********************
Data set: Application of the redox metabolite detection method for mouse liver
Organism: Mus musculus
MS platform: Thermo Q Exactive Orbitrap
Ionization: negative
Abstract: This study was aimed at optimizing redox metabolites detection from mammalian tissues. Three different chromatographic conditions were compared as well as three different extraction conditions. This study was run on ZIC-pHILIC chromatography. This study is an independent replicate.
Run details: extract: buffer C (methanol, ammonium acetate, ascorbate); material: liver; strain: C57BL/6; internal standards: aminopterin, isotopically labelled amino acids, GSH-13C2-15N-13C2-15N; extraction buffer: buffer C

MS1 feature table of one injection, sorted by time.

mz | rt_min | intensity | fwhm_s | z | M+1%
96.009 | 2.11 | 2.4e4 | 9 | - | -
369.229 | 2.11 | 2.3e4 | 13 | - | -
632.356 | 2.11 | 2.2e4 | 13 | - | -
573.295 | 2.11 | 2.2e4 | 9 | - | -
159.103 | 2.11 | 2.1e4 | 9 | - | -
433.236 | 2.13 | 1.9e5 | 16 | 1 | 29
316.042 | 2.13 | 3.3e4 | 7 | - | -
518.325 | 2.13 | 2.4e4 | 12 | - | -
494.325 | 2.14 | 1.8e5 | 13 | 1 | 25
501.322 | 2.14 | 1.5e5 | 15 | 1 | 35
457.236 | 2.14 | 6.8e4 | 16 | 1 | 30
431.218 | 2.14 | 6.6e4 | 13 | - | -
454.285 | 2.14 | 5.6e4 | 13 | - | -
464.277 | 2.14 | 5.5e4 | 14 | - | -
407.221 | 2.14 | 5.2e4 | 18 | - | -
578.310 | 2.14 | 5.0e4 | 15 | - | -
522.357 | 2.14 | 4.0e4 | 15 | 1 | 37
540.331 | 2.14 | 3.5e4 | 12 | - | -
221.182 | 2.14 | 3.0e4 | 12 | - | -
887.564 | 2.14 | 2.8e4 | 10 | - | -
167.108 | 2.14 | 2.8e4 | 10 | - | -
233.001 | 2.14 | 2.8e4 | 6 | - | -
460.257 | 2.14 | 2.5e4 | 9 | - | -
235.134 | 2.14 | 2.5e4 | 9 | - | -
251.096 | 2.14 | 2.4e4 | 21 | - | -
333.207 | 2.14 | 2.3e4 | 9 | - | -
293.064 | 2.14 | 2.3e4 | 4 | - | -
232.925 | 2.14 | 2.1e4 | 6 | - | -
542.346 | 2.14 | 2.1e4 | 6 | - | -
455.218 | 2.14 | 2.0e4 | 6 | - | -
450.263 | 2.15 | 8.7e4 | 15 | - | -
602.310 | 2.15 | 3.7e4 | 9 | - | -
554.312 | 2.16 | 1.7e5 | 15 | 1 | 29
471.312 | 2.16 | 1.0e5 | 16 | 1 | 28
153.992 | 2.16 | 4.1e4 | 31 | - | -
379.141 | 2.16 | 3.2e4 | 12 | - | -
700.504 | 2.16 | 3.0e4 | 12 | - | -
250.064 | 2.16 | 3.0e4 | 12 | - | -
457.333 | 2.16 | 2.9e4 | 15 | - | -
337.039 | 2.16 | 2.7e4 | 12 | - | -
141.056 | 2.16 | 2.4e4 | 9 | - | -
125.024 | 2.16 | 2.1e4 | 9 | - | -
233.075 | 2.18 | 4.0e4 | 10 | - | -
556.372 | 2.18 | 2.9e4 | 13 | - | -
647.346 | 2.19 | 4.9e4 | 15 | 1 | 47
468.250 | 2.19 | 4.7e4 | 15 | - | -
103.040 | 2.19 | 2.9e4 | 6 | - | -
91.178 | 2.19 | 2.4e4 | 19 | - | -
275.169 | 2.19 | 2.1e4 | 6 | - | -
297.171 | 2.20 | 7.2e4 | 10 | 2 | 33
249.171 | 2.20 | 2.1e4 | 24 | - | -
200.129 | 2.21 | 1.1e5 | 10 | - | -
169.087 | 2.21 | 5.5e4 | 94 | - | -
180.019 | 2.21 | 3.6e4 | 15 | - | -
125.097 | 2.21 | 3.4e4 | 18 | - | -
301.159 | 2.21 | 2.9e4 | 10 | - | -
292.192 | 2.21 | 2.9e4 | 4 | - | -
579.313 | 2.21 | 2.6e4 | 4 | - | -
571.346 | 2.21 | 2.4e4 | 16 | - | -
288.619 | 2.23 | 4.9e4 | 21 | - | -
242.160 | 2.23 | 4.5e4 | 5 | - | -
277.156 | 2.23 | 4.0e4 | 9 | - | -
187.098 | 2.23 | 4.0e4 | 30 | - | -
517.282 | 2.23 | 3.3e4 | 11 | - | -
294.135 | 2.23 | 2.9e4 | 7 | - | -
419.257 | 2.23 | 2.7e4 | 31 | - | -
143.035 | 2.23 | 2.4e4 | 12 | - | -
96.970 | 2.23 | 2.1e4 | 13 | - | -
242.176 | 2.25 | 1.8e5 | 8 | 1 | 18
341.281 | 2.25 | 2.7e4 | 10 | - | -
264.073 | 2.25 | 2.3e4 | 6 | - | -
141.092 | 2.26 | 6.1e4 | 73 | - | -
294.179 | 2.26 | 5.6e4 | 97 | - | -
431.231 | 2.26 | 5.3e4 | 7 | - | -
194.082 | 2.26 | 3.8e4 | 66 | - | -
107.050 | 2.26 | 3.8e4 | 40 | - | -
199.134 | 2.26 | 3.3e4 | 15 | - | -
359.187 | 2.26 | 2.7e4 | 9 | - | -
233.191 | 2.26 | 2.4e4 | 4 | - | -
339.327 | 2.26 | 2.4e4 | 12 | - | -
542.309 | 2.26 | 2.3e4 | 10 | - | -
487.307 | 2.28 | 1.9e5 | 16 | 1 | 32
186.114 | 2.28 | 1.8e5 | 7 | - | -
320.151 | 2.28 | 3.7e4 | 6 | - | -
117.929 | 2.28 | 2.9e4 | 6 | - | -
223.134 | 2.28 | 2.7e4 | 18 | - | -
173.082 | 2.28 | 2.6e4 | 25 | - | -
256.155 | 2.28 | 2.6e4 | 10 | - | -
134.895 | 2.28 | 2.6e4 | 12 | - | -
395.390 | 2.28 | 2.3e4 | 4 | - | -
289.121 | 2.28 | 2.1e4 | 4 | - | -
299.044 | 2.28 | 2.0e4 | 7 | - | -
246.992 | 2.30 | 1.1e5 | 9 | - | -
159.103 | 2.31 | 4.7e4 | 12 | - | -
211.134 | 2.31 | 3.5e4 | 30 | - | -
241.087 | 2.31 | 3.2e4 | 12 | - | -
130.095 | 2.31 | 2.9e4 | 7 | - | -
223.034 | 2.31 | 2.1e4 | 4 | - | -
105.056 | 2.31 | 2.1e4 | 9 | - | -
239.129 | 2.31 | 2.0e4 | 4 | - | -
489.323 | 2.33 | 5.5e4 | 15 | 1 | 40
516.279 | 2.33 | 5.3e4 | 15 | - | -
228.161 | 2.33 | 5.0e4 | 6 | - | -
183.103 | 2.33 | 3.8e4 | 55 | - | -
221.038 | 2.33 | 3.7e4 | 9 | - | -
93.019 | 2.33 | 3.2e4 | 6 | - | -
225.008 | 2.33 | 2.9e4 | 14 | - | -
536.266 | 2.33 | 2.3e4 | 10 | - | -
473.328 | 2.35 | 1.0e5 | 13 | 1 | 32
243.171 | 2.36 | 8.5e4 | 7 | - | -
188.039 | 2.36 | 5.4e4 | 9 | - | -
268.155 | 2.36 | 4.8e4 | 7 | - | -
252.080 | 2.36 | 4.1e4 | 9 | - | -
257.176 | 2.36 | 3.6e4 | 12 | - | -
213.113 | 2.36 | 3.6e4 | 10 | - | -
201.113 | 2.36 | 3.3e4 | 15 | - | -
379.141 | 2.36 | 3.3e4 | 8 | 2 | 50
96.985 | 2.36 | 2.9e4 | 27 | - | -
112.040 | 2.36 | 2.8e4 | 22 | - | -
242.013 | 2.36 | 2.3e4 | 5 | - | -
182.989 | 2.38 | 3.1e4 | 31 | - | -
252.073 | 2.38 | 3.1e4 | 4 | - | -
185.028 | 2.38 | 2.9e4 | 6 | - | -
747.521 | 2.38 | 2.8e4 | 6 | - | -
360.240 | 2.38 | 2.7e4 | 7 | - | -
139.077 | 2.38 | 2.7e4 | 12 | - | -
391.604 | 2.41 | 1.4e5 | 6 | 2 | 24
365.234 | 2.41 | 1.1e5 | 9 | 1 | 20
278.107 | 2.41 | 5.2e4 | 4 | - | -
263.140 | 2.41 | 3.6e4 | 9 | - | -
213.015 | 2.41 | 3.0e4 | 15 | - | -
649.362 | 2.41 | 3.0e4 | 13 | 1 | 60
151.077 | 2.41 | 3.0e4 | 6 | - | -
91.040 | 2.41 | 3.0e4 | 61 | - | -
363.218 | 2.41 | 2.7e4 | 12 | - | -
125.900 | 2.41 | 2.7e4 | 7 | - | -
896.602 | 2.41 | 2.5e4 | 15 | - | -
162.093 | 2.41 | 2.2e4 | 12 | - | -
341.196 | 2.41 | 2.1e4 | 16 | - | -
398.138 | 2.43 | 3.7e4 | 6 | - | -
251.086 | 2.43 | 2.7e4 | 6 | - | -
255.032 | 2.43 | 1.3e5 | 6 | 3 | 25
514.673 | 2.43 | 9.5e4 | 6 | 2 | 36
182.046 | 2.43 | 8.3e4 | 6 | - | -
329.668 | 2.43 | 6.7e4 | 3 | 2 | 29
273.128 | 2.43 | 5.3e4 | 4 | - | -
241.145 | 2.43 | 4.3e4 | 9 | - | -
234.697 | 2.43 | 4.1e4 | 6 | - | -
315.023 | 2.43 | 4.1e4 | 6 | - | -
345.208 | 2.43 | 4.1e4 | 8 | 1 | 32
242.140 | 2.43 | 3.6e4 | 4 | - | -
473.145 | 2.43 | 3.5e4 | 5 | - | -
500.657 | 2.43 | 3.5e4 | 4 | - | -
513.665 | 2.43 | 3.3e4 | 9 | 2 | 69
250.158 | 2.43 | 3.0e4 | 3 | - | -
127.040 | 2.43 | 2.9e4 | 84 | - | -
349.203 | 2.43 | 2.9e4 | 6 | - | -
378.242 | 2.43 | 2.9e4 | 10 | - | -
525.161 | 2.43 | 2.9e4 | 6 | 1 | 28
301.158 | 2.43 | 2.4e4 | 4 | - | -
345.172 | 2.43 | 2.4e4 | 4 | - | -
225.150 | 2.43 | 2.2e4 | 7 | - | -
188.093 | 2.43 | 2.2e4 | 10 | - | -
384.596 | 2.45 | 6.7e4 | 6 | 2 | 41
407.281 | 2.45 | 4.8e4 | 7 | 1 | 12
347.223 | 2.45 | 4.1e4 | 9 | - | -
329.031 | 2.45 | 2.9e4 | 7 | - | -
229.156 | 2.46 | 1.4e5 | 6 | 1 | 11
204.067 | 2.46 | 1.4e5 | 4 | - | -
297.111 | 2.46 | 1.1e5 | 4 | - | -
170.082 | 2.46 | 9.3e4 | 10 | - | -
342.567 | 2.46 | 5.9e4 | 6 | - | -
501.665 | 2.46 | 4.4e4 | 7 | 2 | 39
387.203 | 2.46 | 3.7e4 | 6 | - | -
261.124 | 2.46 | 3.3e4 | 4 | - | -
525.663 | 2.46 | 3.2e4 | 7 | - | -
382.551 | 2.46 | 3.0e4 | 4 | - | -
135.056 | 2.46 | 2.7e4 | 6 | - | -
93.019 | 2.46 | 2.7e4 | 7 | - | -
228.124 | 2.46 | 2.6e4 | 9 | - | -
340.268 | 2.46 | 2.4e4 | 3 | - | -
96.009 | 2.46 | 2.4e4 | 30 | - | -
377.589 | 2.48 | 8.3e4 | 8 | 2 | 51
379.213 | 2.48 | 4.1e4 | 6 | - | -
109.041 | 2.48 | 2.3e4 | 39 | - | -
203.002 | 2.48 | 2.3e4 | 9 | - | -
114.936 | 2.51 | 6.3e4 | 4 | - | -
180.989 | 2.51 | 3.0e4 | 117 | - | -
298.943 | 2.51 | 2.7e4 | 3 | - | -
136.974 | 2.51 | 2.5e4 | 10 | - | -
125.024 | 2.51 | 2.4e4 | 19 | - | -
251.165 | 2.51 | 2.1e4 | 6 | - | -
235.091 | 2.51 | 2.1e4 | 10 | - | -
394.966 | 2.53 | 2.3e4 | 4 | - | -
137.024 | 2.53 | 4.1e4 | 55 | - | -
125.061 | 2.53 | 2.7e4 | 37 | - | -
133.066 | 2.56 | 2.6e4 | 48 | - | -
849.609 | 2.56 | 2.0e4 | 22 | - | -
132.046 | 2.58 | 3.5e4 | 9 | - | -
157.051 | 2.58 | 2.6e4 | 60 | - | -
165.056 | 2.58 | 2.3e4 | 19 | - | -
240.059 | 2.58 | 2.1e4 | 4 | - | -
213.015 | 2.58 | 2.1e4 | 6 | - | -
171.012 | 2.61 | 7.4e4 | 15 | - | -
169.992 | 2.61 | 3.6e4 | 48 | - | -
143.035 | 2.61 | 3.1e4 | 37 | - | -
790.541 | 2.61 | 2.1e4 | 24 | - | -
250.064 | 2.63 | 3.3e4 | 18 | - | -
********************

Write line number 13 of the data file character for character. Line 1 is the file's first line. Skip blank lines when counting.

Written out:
159.103 | 2.11 | 2.1e4 | 9 | - | -